What if an adult loved one shows signs of ADHD?

Symptoms of ADHD may change or look different with age. For example, adult hyperactivity may seem like extreme restlessness or activity levels that others cannot keep up with.

ADHD can be a frustrating disorder for both the person with ADHD and their loved ones. Fortunately, there are steps you can take to support your loved one and get them the help they need.

  • Gently and privately talk to them about the symptoms that concern you.
  • Suggest that your loved one seek professional help for their symptoms.
  • Offer to help your loved one contact a healthcare provider.
  • Be willing to accompany your loved one to appointments, if appropriate.
  • Encourage them to practice good self-care, such as healthy eating, sufficient sleep, and physical activity.
  • Educate yourself about the condition and its symptoms, which can help you better respond to the symptoms.
  • Avoid speaking about their condition in judgmental tones.
  • Ask your loved one how you can best help or support them.

What are the treatments for ADHD?

The most common treatments for ADHD are therapy, medication, or a combination of the two.

Therapy may involve either psychotherapy (also called talk therapy), behavioral therapy, or both.

  • With talk therapy, you can discuss the effects of ADHD and how it can be managed.
  • Behavioral therapy can help people with ADHD notice and modify their behavior appropriately.

Medications for ADHD can affect brain chemicals and help a person better control their behavior.

  • The most common medications prescribed for ADHD are central nervous system (CNS) stimulants, such as Ritalin and Adderall. These drugs increase the amounts dopamine and norepinephrine.
  • If stimulant medications don’t work or have unpleasant side effects, a doctor may prescribe non-stimulant medications, such as antidepressants, that also can increase norepinephrine.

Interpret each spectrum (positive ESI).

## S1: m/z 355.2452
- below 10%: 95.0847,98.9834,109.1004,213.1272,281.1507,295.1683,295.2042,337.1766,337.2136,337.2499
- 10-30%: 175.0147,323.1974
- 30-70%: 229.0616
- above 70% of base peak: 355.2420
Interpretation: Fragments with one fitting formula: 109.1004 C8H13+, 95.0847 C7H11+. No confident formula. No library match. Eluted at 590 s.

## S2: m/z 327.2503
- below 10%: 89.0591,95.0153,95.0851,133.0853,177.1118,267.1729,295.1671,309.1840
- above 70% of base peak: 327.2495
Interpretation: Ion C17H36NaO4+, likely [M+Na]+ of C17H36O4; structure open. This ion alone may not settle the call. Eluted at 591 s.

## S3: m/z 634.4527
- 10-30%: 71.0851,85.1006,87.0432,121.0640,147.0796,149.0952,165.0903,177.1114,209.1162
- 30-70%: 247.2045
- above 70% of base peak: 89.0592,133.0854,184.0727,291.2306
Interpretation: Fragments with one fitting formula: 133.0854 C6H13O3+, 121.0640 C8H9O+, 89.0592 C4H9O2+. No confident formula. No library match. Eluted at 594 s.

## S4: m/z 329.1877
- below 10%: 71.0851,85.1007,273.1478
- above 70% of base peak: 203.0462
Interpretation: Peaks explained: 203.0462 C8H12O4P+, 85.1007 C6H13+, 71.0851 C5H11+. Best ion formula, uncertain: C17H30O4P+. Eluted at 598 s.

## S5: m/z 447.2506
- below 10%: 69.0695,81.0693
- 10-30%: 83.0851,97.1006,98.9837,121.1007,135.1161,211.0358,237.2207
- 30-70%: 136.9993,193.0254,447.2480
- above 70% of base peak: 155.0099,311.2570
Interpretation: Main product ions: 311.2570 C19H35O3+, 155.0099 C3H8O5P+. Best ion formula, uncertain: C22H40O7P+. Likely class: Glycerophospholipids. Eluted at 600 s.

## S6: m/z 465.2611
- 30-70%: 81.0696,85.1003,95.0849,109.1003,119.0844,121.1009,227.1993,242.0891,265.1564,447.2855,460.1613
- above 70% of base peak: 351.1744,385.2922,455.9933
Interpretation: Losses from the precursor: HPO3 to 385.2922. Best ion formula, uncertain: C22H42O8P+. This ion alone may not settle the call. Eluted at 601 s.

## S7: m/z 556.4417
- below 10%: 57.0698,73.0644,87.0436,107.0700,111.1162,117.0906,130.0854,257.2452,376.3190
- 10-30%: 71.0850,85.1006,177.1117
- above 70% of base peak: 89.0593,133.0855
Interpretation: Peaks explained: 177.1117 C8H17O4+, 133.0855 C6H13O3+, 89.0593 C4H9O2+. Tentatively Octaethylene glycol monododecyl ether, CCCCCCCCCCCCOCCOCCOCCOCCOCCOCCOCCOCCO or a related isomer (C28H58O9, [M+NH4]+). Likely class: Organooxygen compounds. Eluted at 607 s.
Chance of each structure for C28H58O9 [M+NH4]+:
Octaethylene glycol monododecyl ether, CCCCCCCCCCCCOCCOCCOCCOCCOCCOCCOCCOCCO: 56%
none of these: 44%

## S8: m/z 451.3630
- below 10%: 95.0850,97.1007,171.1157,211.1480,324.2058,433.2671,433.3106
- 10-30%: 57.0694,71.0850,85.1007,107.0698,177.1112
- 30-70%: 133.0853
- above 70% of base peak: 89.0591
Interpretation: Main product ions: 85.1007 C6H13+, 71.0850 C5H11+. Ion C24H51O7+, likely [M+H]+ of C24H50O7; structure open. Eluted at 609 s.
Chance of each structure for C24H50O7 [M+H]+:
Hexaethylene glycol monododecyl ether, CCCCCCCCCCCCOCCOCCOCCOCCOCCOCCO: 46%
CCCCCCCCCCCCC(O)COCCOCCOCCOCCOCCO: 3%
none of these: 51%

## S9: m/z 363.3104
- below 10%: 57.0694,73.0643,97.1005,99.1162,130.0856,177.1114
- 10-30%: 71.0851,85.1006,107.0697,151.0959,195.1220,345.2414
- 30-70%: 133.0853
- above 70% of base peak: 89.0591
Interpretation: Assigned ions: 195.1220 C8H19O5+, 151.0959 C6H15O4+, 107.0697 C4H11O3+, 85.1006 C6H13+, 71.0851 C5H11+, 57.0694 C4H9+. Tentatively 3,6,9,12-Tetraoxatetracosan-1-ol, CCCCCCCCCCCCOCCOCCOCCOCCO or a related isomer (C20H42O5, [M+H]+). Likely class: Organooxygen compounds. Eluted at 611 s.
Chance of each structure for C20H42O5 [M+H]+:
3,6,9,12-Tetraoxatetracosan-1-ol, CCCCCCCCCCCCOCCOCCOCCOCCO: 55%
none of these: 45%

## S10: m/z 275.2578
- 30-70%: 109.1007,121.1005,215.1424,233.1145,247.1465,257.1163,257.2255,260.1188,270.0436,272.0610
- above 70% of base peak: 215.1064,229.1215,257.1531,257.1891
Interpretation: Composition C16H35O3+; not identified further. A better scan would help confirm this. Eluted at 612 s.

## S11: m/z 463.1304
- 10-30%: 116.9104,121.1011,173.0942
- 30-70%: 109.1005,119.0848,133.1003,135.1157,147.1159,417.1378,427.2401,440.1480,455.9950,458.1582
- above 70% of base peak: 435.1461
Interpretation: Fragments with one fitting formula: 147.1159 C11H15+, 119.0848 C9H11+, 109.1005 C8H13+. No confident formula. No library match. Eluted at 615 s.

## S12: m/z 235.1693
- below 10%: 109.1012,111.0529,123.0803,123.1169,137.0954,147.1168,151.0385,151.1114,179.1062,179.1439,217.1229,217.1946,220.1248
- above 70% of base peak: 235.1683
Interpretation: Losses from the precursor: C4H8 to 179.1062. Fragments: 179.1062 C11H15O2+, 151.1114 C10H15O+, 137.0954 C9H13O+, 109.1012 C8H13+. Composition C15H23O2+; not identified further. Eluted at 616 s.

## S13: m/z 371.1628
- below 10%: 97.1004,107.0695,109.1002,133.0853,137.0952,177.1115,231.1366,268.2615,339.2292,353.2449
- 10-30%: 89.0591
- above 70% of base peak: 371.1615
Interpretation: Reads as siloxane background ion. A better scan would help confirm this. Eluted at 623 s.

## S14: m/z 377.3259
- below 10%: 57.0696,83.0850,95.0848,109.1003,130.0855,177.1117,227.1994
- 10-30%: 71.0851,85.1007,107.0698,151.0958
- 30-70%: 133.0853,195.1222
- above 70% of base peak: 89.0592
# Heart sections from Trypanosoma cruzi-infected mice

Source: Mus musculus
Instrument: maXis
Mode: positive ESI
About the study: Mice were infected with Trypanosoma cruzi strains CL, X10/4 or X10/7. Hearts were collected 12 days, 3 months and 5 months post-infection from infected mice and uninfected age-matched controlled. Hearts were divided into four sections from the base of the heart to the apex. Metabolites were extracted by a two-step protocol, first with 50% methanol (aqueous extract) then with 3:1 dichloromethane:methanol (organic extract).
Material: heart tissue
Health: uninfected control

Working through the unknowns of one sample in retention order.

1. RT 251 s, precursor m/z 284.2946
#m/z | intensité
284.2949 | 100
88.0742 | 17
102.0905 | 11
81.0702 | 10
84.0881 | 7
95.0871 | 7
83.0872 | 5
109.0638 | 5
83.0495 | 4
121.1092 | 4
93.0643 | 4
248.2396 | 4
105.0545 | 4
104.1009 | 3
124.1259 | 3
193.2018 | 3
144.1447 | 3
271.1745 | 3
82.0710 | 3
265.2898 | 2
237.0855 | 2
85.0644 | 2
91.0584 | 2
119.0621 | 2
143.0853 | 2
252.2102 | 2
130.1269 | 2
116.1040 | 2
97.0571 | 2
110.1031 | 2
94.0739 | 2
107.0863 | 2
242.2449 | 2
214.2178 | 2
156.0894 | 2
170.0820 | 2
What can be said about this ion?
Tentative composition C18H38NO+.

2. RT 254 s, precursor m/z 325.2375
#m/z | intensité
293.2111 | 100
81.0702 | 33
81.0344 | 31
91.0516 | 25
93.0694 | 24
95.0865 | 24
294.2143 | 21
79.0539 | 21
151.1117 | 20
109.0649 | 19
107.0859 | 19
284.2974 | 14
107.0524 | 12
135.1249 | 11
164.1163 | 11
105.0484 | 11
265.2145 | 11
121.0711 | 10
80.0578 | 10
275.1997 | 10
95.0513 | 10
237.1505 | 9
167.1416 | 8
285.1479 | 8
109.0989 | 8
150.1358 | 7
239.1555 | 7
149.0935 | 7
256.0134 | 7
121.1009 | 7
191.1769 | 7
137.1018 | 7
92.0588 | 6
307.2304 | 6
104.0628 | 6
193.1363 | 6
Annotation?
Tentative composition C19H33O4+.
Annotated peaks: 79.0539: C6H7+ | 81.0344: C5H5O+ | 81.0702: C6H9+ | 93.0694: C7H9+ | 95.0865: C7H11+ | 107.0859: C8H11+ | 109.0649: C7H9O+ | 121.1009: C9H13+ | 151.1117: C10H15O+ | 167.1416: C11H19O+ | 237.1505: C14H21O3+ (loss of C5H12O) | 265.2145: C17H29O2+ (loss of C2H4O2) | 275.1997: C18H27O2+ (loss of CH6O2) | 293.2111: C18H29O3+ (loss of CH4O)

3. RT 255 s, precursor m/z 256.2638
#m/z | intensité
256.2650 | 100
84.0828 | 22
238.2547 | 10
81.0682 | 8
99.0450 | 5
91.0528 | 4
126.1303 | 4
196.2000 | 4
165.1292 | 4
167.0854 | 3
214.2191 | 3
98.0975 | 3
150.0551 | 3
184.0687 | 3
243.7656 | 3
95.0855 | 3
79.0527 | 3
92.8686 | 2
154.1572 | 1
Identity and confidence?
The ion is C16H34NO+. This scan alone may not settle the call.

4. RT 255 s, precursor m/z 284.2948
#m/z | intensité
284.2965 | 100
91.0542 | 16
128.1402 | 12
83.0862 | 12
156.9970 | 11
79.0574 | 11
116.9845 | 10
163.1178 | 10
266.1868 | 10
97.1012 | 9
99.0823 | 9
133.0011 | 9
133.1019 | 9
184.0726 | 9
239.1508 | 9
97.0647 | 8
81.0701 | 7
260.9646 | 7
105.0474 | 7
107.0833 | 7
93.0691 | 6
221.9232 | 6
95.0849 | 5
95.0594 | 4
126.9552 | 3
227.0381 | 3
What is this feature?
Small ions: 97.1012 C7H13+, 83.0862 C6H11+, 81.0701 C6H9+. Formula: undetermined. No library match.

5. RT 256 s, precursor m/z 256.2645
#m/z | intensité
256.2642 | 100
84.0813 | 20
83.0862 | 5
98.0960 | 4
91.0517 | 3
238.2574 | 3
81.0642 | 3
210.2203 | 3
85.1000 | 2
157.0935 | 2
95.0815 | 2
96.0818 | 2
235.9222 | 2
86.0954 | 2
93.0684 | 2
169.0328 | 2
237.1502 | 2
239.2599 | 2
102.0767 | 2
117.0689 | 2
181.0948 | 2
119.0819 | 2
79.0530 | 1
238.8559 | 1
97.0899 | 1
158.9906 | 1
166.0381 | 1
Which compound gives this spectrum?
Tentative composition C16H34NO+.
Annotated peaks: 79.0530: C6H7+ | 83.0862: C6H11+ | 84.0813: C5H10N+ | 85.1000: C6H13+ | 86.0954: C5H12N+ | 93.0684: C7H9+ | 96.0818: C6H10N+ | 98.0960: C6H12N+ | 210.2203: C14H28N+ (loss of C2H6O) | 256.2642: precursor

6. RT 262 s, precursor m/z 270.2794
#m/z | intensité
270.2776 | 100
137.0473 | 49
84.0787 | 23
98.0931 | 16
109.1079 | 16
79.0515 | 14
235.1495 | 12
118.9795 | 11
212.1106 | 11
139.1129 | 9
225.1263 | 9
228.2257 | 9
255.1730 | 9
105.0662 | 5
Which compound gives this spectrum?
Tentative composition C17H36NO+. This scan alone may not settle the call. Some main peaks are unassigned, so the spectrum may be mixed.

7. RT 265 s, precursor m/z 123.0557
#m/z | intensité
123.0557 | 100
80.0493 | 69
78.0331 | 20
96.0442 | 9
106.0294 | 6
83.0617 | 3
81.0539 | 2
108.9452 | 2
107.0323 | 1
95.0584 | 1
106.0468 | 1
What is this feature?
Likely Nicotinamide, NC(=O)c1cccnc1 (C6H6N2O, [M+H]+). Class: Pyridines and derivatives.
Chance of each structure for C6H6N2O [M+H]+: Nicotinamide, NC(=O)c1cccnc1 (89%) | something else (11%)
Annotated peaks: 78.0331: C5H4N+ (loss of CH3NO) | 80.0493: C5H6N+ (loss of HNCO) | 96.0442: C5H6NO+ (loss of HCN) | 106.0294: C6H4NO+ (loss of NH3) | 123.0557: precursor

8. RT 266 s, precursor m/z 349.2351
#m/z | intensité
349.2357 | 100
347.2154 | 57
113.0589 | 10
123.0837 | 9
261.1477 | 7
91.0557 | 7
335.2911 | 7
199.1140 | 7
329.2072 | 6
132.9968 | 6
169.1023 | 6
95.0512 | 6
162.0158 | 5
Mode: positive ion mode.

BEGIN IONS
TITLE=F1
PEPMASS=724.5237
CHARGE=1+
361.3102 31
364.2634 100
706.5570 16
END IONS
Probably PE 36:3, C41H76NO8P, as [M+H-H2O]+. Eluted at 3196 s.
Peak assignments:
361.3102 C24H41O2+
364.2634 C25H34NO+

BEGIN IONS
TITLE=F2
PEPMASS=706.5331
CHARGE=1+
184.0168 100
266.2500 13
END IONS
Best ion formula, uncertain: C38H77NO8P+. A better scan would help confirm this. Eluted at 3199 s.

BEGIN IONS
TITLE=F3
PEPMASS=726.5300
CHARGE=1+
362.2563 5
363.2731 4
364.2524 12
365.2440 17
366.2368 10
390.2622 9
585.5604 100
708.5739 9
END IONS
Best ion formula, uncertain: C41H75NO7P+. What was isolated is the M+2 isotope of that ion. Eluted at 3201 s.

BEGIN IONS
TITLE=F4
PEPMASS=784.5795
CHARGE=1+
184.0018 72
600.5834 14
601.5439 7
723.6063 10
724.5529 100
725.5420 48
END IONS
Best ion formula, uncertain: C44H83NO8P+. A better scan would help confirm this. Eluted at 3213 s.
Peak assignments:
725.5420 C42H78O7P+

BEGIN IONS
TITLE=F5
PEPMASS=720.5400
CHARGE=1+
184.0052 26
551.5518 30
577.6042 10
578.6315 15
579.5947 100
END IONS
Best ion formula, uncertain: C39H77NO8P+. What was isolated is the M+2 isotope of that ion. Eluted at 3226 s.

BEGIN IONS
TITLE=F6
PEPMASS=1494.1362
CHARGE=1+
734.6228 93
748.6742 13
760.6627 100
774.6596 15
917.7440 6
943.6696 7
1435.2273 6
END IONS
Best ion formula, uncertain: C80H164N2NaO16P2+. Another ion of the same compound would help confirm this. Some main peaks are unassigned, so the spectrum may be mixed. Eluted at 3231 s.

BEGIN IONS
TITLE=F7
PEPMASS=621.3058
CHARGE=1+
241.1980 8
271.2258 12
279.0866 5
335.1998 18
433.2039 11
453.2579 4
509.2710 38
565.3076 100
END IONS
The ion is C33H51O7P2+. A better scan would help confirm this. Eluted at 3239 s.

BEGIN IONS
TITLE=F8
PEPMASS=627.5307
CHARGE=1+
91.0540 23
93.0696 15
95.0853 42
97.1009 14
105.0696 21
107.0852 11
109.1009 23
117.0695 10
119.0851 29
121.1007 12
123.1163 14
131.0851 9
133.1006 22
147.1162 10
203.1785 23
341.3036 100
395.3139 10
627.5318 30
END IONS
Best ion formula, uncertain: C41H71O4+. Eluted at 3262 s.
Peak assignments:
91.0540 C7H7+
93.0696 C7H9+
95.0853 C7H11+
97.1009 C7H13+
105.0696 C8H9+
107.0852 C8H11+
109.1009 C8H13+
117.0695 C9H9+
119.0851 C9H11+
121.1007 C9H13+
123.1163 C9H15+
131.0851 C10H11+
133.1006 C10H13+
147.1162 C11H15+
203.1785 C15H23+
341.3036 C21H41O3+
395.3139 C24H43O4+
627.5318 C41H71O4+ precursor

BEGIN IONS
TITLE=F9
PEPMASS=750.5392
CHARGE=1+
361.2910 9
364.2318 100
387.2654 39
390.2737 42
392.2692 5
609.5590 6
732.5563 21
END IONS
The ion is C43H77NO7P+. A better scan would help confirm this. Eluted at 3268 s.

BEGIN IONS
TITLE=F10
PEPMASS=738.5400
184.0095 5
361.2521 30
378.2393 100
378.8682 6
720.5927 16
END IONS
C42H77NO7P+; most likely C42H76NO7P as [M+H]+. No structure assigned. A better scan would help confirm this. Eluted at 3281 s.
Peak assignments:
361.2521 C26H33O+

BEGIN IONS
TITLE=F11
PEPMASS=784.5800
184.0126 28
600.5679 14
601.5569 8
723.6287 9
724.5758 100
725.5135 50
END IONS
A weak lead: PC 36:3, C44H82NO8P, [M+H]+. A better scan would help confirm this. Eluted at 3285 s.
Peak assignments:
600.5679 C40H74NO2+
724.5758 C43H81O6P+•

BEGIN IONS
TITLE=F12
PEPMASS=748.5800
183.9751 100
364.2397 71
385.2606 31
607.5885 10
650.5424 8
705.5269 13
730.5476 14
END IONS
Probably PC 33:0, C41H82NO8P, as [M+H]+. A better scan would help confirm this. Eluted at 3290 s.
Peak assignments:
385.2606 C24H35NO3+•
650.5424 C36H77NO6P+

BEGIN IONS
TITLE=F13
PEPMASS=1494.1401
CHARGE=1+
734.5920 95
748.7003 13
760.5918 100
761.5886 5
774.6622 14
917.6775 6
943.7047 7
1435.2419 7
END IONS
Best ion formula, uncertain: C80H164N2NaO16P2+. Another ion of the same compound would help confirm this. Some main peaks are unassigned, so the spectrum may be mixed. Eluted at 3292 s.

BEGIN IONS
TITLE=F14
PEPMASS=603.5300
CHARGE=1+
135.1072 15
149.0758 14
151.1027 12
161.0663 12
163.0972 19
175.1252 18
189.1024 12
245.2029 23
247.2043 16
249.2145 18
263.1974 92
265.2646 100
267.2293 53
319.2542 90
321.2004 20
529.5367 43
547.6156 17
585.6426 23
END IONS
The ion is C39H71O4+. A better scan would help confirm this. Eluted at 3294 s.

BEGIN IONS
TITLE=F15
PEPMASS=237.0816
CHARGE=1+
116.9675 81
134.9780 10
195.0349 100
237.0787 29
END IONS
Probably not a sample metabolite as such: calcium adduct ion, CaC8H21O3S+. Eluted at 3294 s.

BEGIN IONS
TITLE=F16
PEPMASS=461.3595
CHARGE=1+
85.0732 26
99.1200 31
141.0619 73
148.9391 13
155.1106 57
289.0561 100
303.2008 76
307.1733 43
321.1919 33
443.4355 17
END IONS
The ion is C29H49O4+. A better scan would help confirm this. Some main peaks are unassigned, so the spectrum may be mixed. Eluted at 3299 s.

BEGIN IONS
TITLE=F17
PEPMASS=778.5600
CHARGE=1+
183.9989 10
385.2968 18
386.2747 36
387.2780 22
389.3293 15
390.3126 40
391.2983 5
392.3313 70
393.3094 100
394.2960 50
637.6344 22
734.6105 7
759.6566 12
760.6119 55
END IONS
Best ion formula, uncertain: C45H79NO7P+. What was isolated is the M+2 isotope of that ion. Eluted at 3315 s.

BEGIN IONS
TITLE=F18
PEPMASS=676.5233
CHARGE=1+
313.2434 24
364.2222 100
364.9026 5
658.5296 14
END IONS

Among adults with ADHD, 90 percent of those who take a commonly prescribed stimulant can see improved functioning.

The Multimodal Treatment of Attention Deficit Hyperactivity Disorder study also found that combining intensive medication management and behavioral therapy led to sustained improvements in children.

Getting Tested and Treated for ADHD

The symptoms of different conditions can often overlap, making it easy to misdiagnose a person with ADHD. That’s why the Carolina Partners Neuropsychiatric Clinic offers state-of-the-art technology, cognitive testing, and evaluation for individuals aged 6 years and up.

Effective treatments can also vary, so the Carolina Partners Neuropsychiatric Clinic provides specialized, revolutionary alternatives to help find the best treatment strategy for you or your loved one. After an initial appointment with a special evaluation, our compassionate, experienced professionals will work with you to determine the best treatment method for your needs. Click here to learn more about this clinic.

MindPath Care Centers also participates in clinical trials with partnered sponsor organizations. These trials help evaluate potential new medications, therapies, or tests for specific mental-health conditions, including ADHD. Click here to learn more about these trials.

Help for Adults and Children With ADHD

Whether you’re concerned for yourself or a loved one with ADHD, you don’t have to struggle alone. Get your questions answered, and get compassionate help you deserve, by contacting the specialists at Carolina Partners.

Call us today to schedule an evaluative appointment, or schedule a time to talk.

 

References:

Parekh, Ranna. What Is ADHD? American Psychiatric Association. (2017). Retrieved on June 4, 2019.

Haggerty, J. Helping Someone with ADHD. Psych Central. (2018). Retrieved on June 4, 2019.

Symptoms and Diagnosis of ADHD. Centers for Disease Control and Prevention. (2018). Retrieved on June 4, 2019.

What is ADHD? American Academy of Child and Adolescent Psychiatry (AACAP). Retrieved on June 4, 2019.

Treatment of ADHD. Children and Adults with Attention-Deficit/Hyperactivity Disorder (CHADD). Retrieved on June 4, 2019.

Archive: Improvement Following ADHD Treatment Sustained in Most Children. National Institute of Mental Health. (2007). Retrieved on June 4, 2019.